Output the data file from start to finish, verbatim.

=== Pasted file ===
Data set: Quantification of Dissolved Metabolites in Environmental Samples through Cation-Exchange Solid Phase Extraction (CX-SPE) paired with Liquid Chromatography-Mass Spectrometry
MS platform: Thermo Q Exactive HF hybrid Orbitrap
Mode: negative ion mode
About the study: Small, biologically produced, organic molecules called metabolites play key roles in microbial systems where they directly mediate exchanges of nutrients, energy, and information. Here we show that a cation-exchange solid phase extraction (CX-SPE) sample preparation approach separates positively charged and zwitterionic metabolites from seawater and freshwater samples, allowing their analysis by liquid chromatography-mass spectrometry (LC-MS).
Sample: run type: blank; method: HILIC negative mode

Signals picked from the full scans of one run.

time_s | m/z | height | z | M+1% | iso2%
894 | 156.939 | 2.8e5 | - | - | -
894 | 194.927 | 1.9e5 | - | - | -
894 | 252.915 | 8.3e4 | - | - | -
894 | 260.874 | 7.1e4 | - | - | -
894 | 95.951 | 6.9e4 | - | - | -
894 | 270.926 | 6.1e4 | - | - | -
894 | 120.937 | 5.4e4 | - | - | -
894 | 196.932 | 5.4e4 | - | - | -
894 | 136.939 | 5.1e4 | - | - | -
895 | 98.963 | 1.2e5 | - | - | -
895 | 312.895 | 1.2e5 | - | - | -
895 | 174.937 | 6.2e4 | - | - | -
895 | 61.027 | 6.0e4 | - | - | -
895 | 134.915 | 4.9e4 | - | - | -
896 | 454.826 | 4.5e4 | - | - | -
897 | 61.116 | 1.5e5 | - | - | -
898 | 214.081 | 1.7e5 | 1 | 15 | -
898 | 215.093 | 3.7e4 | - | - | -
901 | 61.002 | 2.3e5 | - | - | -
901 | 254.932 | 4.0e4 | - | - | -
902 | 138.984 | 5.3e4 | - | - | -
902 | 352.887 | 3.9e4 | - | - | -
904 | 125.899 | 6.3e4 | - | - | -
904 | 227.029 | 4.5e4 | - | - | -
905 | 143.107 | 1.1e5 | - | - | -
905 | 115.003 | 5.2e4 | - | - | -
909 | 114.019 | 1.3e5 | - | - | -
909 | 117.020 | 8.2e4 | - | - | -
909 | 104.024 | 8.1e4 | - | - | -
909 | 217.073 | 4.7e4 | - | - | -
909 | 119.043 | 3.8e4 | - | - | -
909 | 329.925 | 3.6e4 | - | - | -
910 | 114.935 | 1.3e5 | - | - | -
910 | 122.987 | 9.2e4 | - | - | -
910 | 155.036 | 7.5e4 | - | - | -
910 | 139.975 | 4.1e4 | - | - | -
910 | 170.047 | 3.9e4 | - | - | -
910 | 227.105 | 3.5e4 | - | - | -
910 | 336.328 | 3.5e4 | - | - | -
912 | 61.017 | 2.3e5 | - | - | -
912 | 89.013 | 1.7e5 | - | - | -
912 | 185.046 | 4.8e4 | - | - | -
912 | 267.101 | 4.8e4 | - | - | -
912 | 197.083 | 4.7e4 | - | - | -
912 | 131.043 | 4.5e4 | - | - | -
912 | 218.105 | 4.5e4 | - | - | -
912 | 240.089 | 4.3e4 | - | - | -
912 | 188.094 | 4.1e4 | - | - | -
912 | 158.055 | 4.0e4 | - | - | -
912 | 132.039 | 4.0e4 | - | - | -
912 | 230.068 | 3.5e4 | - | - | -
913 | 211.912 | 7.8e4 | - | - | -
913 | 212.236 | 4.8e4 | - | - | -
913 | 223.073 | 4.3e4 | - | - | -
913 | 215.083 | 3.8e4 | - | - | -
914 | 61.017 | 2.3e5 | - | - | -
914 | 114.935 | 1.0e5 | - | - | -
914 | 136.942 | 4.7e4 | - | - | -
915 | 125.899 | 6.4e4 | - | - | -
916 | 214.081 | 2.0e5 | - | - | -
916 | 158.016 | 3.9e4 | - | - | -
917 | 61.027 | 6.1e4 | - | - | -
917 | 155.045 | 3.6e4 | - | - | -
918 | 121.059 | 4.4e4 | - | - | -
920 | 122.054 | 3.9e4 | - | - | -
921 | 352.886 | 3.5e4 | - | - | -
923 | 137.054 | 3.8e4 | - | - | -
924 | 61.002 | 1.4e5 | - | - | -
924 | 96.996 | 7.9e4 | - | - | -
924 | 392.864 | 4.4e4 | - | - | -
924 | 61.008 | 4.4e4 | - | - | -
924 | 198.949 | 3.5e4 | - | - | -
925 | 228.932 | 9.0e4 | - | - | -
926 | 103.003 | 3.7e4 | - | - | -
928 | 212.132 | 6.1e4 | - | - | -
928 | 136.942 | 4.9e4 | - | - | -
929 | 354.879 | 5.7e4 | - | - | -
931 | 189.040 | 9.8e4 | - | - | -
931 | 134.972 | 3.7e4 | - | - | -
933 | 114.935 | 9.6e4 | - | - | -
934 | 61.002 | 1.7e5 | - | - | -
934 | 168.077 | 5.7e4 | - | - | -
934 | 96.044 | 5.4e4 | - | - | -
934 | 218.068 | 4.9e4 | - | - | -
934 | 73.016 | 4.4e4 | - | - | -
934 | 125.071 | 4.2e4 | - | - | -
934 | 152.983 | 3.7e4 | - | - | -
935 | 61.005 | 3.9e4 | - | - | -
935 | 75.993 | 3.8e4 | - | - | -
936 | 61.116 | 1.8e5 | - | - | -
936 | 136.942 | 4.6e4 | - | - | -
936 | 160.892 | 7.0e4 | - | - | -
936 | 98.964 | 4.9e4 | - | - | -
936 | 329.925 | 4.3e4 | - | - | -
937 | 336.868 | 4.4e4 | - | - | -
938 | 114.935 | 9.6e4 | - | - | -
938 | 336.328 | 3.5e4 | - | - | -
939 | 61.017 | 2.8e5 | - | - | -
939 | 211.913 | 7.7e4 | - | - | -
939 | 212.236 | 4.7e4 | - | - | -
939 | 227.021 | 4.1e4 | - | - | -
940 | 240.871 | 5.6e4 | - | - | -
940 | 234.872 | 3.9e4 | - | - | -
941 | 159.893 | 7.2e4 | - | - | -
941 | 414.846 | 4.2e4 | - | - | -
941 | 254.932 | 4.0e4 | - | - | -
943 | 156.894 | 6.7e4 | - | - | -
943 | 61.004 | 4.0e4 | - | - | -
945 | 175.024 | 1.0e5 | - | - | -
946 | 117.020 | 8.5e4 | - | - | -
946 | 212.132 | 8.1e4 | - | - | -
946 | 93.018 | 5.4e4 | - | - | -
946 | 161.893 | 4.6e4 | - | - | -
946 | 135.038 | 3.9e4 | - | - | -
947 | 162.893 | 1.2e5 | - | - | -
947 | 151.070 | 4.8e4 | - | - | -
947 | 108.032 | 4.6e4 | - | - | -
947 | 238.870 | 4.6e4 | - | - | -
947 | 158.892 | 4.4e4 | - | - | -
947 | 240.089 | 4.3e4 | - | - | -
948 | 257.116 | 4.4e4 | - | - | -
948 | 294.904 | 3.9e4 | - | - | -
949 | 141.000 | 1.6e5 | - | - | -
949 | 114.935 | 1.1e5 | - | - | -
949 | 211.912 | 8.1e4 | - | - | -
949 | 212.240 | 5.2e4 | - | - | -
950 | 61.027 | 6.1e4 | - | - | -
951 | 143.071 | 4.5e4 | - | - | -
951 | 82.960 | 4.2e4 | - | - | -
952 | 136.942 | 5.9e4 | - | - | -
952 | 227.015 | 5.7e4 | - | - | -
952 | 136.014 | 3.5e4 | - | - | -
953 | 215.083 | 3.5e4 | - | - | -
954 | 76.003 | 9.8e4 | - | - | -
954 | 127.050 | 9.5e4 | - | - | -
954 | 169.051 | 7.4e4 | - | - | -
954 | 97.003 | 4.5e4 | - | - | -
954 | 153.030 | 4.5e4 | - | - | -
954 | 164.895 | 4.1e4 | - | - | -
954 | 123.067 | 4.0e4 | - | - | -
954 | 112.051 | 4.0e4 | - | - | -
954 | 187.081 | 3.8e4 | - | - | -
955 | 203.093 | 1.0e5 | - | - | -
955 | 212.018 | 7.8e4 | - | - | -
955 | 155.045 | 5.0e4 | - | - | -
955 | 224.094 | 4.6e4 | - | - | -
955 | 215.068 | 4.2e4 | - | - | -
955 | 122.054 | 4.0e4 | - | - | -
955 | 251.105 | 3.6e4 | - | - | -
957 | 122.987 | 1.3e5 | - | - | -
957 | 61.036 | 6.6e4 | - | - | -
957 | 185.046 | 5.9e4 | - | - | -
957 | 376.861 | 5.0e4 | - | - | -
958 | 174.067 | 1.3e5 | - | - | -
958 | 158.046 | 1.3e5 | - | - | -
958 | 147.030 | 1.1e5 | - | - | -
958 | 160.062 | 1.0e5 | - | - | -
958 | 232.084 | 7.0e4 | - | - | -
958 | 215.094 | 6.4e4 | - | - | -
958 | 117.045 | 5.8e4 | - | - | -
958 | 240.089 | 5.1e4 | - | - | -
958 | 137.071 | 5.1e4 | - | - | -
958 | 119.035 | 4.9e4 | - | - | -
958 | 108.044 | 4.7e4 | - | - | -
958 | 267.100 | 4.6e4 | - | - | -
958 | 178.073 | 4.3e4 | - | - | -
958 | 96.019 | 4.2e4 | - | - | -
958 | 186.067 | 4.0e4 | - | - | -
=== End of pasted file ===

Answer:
Data set: Quantification of Dissolved Metabolites in Environmental Samples through Cation-Exchange Solid Phase Extraction (CX-SPE) paired with Liquid Chromatography-Mass Spectrometry
MS platform: Thermo Q Exactive HF hybrid Orbitrap
Mode: negative ion mode
About the study: Small, biologically produced, organic molecules called metabolites play key roles in microbial systems where they directly mediate exchanges of nutrients, energy, and information. Here we show that a cation-exchange solid phase extraction (CX-SPE) sample preparation approach separates positively charged and zwitterionic metabolites from seawater and freshwater samples, allowing their analysis by liquid chromatography-mass spectrometry (LC-MS).
Sample: run type: blank; method: HILIC negative mode

Signals picked from the full scans of one run.

time_s | m/z | height | z | M+1% | iso2%
894 | 156.939 | 2.8e5 | - | - | -
894 | 194.927 | 1.9e5 | - | - | -
894 | 252.915 | 8.3e4 | - | - | -
894 | 260.874 | 7.1e4 | - | - | -
894 | 95.951 | 6.9e4 | - | - | -
894 | 270.926 | 6.1e4 | - | - | -
894 | 120.937 | 5.4e4 | - | - | -
894 | 196.932 | 5.4e4 | - | - | -
894 | 136.939 | 5.1e4 | - | - | -
895 | 98.963 | 1.2e5 | - | - | -
895 | 312.895 | 1.2e5 | - | - | -
895 | 174.937 | 6.2e4 | - | - | -
895 | 61.027 | 6.0e4 | - | - | -
895 | 134.915 | 4.9e4 | - | - | -
896 | 454.826 | 4.5e4 | - | - | -
897 | 61.116 | 1.5e5 | - | - | -
898 | 214.081 | 1.7e5 | 1 | 15 | -
898 | 215.093 | 3.7e4 | - | - | -
901 | 61.002 | 2.3e5 | - | - | -
901 | 254.932 | 4.0e4 | - | - | -
902 | 138.984 | 5.3e4 | - | - | -
902 | 352.887 | 3.9e4 | - | - | -
904 | 125.899 | 6.3e4 | - | - | -
904 | 227.029 | 4.5e4 | - | - | -
905 | 143.107 | 1.1e5 | - | - | -
905 | 115.003 | 5.2e4 | - | - | -
909 | 114.019 | 1.3e5 | - | - | -
909 | 117.020 | 8.2e4 | - | - | -
909 | 104.024 | 8.1e4 | - | - | -
909 | 217.073 | 4.7e4 | - | - | -
909 | 119.043 | 3.8e4 | - | - | -
909 | 329.925 | 3.6e4 | - | - | -
910 | 114.935 | 1.3e5 | - | - | -
910 | 122.987 | 9.2e4 | - | - | -
910 | 155.036 | 7.5e4 | - | - | -
910 | 139.975 | 4.1e4 | - | - | -
910 | 170.047 | 3.9e4 | - | - | -
910 | 227.105 | 3.5e4 | - | - | -
910 | 336.328 | 3.5e4 | - | - | -
912 | 61.017 | 2.3e5 | - | - | -
912 | 89.013 | 1.7e5 | - | - | -
912 | 185.046 | 4.8e4 | - | - | -
912 | 267.101 | 4.8e4 | - | - | -
912 | 197.083 | 4.7e4 | - | - | -
912 | 131.043 | 4.5e4 | - | - | -
912 | 218.105 | 4.5e4 | - | - | -
912 | 240.089 | 4.3e4 | - | - | -
912 | 188.094 | 4.1e4 | - | - | -
912 | 158.055 | 4.0e4 | - | - | -
912 | 132.039 | 4.0e4 | - | - | -
912 | 230.068 | 3.5e4 | - | - | -
913 | 211.912 | 7.8e4 | - | - | -
913 | 212.236 | 4.8e4 | - | - | -
913 | 223.073 | 4.3e4 | - | - | -
913 | 215.083 | 3.8e4 | - | - | -
914 | 61.017 | 2.3e5 | - | - | -
914 | 114.935 | 1.0e5 | - | - | -
914 | 136.942 | 4.7e4 | - | - | -
915 | 125.899 | 6.4e4 | - | - | -
916 | 214.081 | 2.0e5 | - | - | -
916 | 158.016 | 3.9e4 | - | - | -
917 | 61.027 | 6.1e4 | - | - | -
917 | 155.045 | 3.6e4 | - | - | -
918 | 121.059 | 4.4e4 | - | - | -
920 | 122.054 | 3.9e4 | - | - | -
921 | 352.886 | 3.5e4 | - | - | -
923 | 137.054 | 3.8e4 | - | - | -
924 | 61.002 | 1.4e5 | - | - | -
924 | 96.996 | 7.9e4 | - | - | -
924 | 392.864 | 4.4e4 | - | - | -
924 | 61.008 | 4.4e4 | - | - | -
924 | 198.949 | 3.5e4 | - | - | -
925 | 228.932 | 9.0e4 | - | - | -
926 | 103.003 | 3.7e4 | - | - | -
928 | 212.132 | 6.1e4 | - | - | -
928 | 136.942 | 4.9e4 | - | - | -
929 | 354.879 | 5.7e4 | - | - | -
931 | 189.040 | 9.8e4 | - | - | -
931 | 134.972 | 3.7e4 | - | - | -
933 | 114.935 | 9.6e4 | - | - | -
934 | 61.002 | 1.7e5 | - | - | -
934 | 168.077 | 5.7e4 | - | - | -
934 | 96.044 | 5.4e4 | - | - | -
934 | 218.068 | 4.9e4 | - | - | -
934 | 73.016 | 4.4e4 | - | - | -
934 | 125.071 | 4.2e4 | - | - | -
934 | 152.983 | 3.7e4 | - | - | -
935 | 61.005 | 3.9e4 | - | - | -
935 | 75.993 | 3.8e4 | - | - | -
936 | 61.116 | 1.8e5 | - | - | -
936 | 136.942 | 4.6e4 | - | - | -
936 | 160.892 | 7.0e4 | - | - | -
936 | 98.964 | 4.9e4 | - | - | -
936 | 329.925 | 4.3e4 | - | - | -
937 | 336.868 | 4.4e4 | - | - | -
938 | 114.935 | 9.6e4 | - | - | -
938 | 336.328 | 3.5e4 | - | - | -
939 | 61.017 | 2.8e5 | - | - | -
939 | 211.913 | 7.7e4 | - | - | -
939 | 212.236 | 4.7e4 | - | - | -
939 | 227.021 | 4.1e4 | - | - | -
940 | 240.871 | 5.6e4 | - | - | -
940 | 234.872 | 3.9e4 | - | - | -
941 | 159.893 | 7.2e4 | - | - | -
941 | 414.846 | 4.2e4 | - | - | -
941 | 254.932 | 4.0e4 | - | - | -
943 | 156.894 | 6.7e4 | - | - | -
943 | 61.004 | 4.0e4 | - | - | -
945 | 175.024 | 1.0e5 | - | - | -
946 | 117.020 | 8.5e4 | - | - | -
946 | 212.132 | 8.1e4 | - | - | -
946 | 93.018 | 5.4e4 | - | - | -
946 | 161.893 | 4.6e4 | - | - | -
946 | 135.038 | 3.9e4 | - | - | -
947 | 162.893 | 1.2e5 | - | - | -
947 | 151.070 | 4.8e4 | - | - | -
947 | 108.032 | 4.6e4 | - | - | -
947 | 238.870 | 4.6e4 | - | - | -
947 | 158.892 | 4.4e4 | - | - | -
947 | 240.089 | 4.3e4 | - | - | -
948 | 257.116 | 4.4e4 | - | - | -
948 | 294.904 | 3.9e4 | - | - | -
949 | 141.000 | 1.6e5 | - | - | -
949 | 114.935 | 1.1e5 | - | - | -
949 | 211.912 | 8.1e4 | - | - | -
949 | 212.240 | 5.2e4 | - | - | -
950 | 61.027 | 6.1e4 | - | - | -
951 | 143.071 | 4.5e4 | - | - | -
951 | 82.960 | 4.2e4 | - | - | -
952 | 136.942 | 5.9e4 | - | - | -
952 | 227.015 | 5.7e4 | - | - | -
952 | 136.014 | 3.5e4 | - | - | -
953 | 215.083 | 3.5e4 | - | - | -
954 | 76.003 | 9.8e4 | - | - | -
954 | 127.050 | 9.5e4 | - | - | -
954 | 169.051 | 7.4e4 | - | - | -
954 | 97.003 | 4.5e4 | - | - | -
954 | 153.030 | 4.5e4 | - | - | -
954 | 164.895 | 4.1e4 | - | - | -
954 | 123.067 | 4.0e4 | - | - | -
954 | 112.051 | 4.0e4 | - | - | -
954 | 187.081 | 3.8e4 | - | - | -
955 | 203.093 | 1.0e5 | - | - | -
955 | 212.018 | 7.8e4 | - | - | -
955 | 155.045 | 5.0e4 | - | - | -
955 | 224.094 | 4.6e4 | - | - | -
955 | 215.068 | 4.2e4 | - | - | -
955 | 122.054 | 4.0e4 | - | - | -
955 | 251.105 | 3.6e4 | - | - | -
957 | 122.987 | 1.3e5 | - | - | -
957 | 61.036 | 6.6e4 | - | - | -
957 | 185.046 | 5.9e4 | - | - | -
957 | 376.861 | 5.0e4 | - | - | -
958 | 174.067 | 1.3e5 | - | - | -
958 | 158.046 | 1.3e5 | - | - | -
958 | 147.030 | 1.1e5 | - | - | -
958 | 160.062 | 1.0e5 | - | - | -
958 | 232.084 | 7.0e4 | - | - | -
958 | 215.094 | 6.4e4 | - | - | -
958 | 117.045 | 5.8e4 | - | - | -
958 | 240.089 | 5.1e4 | - | - | -
958 | 137.071 | 5.1e4 | - | - | -
958 | 119.035 | 4.9e4 | - | - | -
958 | 108.044 | 4.7e4 | - | - | -
958 | 267.100 | 4.6e4 | - | - | -
958 | 178.073 | 4.3e4 | - | - | -
958 | 96.019 | 4.2e4 | - | - | -
958 | 186.067 | 4.0e4 | - | - | -